Red cows appear in some pagan creeds as personifications of the dawn, or clouds, or lightning. It is possible that they had some special significance for the ancient Hebrews also, since it is definitely stated in Numbers 19:1 that the victim offered for the purification of the people must be “a red heifer without spot, wherein is no blemish, and upon which never came yoke.”

In England the milk of a red cow was formerly supposed to be superior to any other, and to have healing properties. Such milk is often specifically mentioned in 17th and 18th century medical books as an essential part of remedies for various ills, particularly for consumption and chest ailments. Red is, of course, a life-giving color in mythology and folk tradition alike because it is associated with fire and with blood, and red objects of various kinds figure constantly in healing charms and folk remedies.

According to a French legend, Cows always have a sweet breath because when Our Lord was born in the stable at Bethlehem, a Cow, seeing Him shivering in the cold, warmed Him with her breath and drew the hay over Him with her lips. As a reward for this act of kindness, she was promised that her breath, and that of all her descendants, should ever afterwards be sweet, and in addition, she was given the privilege of carrying her calf for nine months, like a Christian woman with a soul to be saved.

Cow Symbolism

The Cow is a lunar symbol, aligning itself with feminine (yin) qualities among the Chinese yin-yang energies. A quick-list of Animal symbolism of the Cow would include:

  • Patience
  • Nourishment
  • Abundance
  • Fertility
  • Female Power
  • Potential
  • Possibility
  • Calming
  • Grounded
  • Provision
  • Beginnings

Because you’re seeking out Cow symbolism and meaning, a deep stirring must be happening in your soul. Cows represent motherhood, Mother Gaia, and the Mother Goddesses. Take time to meditate on all Mother Cow has to offer. She is a sacred reminder of fertility, birth, and nurturing.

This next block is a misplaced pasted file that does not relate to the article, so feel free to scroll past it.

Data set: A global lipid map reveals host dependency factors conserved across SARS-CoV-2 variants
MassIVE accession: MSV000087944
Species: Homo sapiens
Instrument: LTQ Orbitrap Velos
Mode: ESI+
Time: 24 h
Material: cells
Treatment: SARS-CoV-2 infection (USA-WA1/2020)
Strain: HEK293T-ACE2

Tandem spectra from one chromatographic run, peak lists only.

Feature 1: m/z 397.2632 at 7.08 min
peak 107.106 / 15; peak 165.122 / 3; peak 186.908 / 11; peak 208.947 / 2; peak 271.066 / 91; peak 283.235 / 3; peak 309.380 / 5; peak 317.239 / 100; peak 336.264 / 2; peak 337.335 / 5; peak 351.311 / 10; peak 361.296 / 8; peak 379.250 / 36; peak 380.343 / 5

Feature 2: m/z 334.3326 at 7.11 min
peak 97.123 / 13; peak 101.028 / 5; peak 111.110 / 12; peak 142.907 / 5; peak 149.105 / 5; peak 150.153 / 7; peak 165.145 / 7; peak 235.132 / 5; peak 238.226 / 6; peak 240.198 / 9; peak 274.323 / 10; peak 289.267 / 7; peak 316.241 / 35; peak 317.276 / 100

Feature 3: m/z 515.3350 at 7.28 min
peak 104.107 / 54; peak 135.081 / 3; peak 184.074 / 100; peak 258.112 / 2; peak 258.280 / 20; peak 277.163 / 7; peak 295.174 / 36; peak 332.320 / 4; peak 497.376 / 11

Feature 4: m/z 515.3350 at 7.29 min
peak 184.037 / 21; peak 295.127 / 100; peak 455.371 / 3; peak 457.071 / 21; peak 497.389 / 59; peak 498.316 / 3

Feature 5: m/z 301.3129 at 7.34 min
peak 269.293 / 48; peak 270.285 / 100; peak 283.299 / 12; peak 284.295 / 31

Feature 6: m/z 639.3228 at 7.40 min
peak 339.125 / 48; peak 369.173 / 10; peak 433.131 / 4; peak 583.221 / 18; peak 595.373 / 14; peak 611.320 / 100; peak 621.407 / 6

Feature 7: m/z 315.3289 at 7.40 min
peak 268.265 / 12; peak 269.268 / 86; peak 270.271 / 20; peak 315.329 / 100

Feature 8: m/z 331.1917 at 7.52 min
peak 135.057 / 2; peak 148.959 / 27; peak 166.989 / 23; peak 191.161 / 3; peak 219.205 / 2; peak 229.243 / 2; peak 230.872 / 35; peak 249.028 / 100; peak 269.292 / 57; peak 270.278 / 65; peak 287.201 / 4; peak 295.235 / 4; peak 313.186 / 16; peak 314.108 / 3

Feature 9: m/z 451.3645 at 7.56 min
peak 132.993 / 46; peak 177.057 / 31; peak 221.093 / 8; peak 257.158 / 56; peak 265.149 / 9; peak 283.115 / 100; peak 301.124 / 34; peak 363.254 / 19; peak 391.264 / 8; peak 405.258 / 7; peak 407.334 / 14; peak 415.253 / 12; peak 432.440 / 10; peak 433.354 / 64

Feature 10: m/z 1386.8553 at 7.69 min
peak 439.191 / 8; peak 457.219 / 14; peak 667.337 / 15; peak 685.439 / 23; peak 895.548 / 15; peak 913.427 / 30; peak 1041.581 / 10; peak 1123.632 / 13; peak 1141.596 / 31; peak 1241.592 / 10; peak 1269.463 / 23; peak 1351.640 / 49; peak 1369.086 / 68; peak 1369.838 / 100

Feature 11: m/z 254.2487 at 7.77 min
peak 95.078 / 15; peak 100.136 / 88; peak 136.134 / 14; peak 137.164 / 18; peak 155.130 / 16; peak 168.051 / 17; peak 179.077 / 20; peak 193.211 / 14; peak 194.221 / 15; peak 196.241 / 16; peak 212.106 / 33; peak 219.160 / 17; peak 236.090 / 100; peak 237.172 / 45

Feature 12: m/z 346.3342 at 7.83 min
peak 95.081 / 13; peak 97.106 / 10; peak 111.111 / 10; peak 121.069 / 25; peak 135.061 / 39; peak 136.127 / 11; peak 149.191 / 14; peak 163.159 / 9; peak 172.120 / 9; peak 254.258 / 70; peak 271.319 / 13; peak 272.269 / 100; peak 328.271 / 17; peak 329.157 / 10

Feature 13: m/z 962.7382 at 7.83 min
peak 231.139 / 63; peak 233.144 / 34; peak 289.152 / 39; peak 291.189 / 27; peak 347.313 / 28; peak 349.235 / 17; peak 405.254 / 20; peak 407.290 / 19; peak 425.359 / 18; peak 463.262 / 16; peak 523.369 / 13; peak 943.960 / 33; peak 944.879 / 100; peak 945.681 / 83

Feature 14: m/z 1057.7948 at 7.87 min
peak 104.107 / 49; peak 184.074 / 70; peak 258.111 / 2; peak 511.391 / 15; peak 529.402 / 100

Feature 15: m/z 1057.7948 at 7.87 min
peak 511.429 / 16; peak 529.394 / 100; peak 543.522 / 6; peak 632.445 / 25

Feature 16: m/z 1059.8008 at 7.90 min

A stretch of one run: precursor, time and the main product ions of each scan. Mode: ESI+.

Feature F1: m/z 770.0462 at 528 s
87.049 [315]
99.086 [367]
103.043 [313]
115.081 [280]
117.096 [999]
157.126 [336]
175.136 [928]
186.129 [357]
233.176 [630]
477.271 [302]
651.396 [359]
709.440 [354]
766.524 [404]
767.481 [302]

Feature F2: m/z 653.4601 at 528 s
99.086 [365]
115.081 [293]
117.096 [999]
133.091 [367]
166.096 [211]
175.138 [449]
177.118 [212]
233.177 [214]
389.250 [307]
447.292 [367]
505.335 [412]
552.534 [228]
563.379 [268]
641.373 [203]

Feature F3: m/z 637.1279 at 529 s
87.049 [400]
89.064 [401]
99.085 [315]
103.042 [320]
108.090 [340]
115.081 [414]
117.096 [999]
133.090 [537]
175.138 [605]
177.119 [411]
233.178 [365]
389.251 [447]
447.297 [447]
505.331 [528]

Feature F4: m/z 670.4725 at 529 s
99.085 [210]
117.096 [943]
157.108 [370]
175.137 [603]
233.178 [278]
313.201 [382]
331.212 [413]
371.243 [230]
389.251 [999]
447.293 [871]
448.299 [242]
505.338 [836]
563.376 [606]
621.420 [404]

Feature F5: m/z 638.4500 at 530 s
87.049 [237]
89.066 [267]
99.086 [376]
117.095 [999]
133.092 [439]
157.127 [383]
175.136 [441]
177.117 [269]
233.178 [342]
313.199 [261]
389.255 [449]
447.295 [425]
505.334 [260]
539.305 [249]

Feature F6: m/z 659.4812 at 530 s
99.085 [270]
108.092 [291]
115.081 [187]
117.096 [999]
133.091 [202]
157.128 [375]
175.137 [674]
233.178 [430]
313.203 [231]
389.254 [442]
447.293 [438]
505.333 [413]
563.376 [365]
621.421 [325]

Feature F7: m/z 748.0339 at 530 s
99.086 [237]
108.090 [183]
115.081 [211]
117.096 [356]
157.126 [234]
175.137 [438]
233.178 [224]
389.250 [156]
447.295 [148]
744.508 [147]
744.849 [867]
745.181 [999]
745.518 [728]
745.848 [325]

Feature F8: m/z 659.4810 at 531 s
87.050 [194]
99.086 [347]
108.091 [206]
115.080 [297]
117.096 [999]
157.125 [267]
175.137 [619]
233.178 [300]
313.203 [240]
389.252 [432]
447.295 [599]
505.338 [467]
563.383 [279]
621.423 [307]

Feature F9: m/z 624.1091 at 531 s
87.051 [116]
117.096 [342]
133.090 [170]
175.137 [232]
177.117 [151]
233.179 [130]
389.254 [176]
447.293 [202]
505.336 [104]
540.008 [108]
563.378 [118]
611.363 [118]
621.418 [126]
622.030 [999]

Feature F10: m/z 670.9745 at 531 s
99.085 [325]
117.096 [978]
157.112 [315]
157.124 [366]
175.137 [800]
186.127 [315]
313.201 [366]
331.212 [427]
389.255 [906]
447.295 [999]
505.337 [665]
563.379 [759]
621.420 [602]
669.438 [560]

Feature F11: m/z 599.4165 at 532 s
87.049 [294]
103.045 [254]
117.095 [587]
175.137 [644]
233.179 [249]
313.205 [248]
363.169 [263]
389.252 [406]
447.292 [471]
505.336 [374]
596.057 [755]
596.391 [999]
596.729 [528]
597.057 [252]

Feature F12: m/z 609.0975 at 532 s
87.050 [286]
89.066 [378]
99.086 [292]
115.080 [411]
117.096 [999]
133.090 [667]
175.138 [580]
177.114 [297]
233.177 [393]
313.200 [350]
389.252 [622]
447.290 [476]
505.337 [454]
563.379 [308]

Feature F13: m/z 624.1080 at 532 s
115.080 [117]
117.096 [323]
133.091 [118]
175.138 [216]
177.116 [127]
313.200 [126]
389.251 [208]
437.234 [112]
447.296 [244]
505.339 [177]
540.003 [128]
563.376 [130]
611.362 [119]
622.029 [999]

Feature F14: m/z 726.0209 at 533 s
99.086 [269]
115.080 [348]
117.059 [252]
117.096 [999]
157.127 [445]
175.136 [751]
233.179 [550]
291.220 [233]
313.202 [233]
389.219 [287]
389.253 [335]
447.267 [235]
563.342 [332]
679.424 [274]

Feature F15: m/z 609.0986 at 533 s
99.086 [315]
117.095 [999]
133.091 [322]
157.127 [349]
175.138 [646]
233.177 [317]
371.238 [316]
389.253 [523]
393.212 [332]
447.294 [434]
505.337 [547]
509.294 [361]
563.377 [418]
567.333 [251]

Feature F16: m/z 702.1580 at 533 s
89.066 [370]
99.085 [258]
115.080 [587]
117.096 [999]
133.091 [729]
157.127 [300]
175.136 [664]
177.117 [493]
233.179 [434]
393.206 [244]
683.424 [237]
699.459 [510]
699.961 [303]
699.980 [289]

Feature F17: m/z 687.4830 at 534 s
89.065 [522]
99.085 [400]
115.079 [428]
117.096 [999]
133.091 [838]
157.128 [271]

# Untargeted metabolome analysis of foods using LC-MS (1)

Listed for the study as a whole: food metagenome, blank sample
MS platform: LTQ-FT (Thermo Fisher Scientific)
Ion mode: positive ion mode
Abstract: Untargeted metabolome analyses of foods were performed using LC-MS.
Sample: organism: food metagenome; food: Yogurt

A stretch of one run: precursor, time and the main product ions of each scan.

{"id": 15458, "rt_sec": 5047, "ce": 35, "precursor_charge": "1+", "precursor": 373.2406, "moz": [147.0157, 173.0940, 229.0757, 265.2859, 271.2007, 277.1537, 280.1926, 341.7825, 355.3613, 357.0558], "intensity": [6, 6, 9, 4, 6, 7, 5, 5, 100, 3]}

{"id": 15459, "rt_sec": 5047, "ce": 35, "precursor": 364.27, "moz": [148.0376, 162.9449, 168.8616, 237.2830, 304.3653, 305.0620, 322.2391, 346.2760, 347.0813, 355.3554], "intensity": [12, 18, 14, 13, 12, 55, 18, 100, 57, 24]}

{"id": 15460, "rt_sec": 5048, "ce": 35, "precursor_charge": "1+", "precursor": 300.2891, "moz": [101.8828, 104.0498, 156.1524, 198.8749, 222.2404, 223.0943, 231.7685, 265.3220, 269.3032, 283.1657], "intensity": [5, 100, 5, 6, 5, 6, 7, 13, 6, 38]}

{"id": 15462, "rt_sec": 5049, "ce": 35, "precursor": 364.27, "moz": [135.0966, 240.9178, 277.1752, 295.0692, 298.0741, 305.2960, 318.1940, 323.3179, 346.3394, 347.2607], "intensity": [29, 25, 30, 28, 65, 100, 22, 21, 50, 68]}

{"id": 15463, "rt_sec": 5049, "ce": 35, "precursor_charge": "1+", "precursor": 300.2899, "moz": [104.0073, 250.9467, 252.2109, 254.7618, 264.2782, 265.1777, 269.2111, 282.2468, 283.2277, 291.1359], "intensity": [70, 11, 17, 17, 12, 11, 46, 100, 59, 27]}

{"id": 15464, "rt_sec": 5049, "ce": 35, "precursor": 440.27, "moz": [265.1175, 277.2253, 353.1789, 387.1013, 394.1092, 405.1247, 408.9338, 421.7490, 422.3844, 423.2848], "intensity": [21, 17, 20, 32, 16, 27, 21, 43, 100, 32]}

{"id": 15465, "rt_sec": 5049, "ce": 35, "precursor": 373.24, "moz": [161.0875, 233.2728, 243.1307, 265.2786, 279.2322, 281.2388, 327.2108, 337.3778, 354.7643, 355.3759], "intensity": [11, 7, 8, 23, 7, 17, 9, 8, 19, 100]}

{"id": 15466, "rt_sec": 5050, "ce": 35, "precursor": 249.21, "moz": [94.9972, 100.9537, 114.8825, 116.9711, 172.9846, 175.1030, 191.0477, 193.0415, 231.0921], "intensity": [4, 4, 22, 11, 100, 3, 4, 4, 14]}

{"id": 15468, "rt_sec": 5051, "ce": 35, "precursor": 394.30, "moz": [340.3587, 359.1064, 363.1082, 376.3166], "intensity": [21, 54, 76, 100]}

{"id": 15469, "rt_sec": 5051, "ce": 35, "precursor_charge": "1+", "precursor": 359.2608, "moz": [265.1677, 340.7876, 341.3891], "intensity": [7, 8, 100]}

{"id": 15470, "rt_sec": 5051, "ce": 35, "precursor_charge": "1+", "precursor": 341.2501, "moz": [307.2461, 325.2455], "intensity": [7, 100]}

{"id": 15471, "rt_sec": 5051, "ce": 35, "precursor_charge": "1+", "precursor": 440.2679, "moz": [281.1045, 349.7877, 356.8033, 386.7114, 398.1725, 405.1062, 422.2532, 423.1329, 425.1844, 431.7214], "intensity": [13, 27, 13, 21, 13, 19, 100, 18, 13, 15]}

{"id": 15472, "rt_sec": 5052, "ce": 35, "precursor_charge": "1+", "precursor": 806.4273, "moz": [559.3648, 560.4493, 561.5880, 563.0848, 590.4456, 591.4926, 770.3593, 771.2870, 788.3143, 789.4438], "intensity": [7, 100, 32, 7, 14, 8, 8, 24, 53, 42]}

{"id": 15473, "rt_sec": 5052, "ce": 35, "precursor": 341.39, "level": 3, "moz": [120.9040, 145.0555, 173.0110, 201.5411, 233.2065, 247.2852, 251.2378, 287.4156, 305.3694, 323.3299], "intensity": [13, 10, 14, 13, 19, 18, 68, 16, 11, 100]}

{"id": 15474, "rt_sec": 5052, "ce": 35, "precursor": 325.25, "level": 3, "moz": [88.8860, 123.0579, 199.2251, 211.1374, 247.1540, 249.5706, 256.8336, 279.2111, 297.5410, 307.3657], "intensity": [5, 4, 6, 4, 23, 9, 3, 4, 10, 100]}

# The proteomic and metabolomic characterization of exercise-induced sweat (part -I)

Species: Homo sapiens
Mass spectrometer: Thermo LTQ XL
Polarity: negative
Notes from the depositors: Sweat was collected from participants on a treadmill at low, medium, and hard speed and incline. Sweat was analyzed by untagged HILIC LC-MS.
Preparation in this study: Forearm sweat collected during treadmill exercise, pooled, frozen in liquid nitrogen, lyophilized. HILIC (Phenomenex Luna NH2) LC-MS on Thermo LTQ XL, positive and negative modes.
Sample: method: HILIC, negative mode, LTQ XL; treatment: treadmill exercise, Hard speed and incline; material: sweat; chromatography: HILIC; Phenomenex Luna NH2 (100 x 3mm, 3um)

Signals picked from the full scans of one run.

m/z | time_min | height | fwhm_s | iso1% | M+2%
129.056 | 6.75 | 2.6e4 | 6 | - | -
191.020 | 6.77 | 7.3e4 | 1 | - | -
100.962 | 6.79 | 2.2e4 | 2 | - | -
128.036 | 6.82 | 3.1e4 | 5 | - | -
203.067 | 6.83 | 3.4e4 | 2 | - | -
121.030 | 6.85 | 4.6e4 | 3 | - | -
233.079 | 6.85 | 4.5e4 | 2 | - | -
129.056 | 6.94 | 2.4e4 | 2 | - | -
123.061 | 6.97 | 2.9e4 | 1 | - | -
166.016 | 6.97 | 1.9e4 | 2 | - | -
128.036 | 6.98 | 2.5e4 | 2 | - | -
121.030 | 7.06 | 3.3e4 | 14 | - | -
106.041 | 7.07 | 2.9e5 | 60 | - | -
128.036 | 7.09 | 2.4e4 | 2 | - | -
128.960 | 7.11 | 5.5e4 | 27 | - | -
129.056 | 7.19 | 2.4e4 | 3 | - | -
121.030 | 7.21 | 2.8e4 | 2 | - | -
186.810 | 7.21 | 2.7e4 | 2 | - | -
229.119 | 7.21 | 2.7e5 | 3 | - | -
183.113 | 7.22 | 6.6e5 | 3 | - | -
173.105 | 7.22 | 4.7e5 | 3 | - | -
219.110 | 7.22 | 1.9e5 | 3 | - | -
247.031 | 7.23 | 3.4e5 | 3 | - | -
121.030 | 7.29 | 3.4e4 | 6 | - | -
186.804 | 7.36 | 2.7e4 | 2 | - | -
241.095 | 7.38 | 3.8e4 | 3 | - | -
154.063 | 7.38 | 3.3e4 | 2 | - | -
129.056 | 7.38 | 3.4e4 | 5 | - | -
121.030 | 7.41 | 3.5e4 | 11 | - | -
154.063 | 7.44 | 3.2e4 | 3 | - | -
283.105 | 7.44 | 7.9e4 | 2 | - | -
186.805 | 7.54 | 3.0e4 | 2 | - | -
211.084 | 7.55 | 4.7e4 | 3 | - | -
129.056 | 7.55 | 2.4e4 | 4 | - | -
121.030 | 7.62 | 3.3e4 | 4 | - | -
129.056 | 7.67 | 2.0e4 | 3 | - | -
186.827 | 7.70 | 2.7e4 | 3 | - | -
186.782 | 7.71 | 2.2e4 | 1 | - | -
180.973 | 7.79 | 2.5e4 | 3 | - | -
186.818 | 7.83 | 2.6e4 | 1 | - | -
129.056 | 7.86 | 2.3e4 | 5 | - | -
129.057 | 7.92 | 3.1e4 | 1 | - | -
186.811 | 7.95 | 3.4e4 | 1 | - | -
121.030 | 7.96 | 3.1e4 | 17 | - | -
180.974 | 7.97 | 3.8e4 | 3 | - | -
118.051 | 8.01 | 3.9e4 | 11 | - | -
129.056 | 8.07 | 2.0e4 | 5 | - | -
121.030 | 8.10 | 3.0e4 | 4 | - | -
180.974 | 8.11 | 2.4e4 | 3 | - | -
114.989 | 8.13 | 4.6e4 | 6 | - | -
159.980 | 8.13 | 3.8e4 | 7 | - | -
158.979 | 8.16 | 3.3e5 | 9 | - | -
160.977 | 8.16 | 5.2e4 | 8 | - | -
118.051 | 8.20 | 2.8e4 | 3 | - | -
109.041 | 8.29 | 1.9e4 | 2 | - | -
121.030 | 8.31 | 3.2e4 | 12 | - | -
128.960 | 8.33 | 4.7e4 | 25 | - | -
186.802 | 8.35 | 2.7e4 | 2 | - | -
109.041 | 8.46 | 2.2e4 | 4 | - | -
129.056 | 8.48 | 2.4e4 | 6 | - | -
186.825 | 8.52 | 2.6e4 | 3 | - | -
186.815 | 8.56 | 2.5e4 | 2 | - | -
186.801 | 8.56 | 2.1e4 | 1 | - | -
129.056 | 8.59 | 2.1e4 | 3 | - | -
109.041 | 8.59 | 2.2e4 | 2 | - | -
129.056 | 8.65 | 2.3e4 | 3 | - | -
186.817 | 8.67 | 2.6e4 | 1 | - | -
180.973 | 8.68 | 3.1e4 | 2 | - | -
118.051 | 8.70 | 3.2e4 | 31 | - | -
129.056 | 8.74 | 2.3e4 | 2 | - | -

• When Cow appears as your Spirit Animal trust that the mighty storm will pass and you’ll be OK.
  • Cow as a Totem Animal belongs to those with profound Mother Goddess instincts.
  • Call in Cow as your Power Animal when your soul needs TLC.

The Cow Totem

Those who know Cow as their Totem Animal supply a sense of stability and solid, loving, growth-oriented relationships with self, others and the environment.

Cow people have the ultimate “mother’s intuition.” They can feel when others are out of sorts – when their auras are “scratchy” – and they always seem to know just what to say or do to help. Somehow, folks heal more quickly when in the company of Cow Totem Animal people.

If Cow is your Totem Animal, always remember that one cannot feed others from an empty trough. Though you were born with the natural instinct to take care of the world, YOU are part of it. Your needs are just as important as everyone else’s. A wise Cow mama know when to take a break and nourish her own mind, body, and spirit.

We should always work to have a positive and happy home environment. If we don’t, we should inquire deep within as to how we can change that. Calling upon the Cow animal totem, we can learn how to make basic changes that are needed to balance the joys in our surroundings.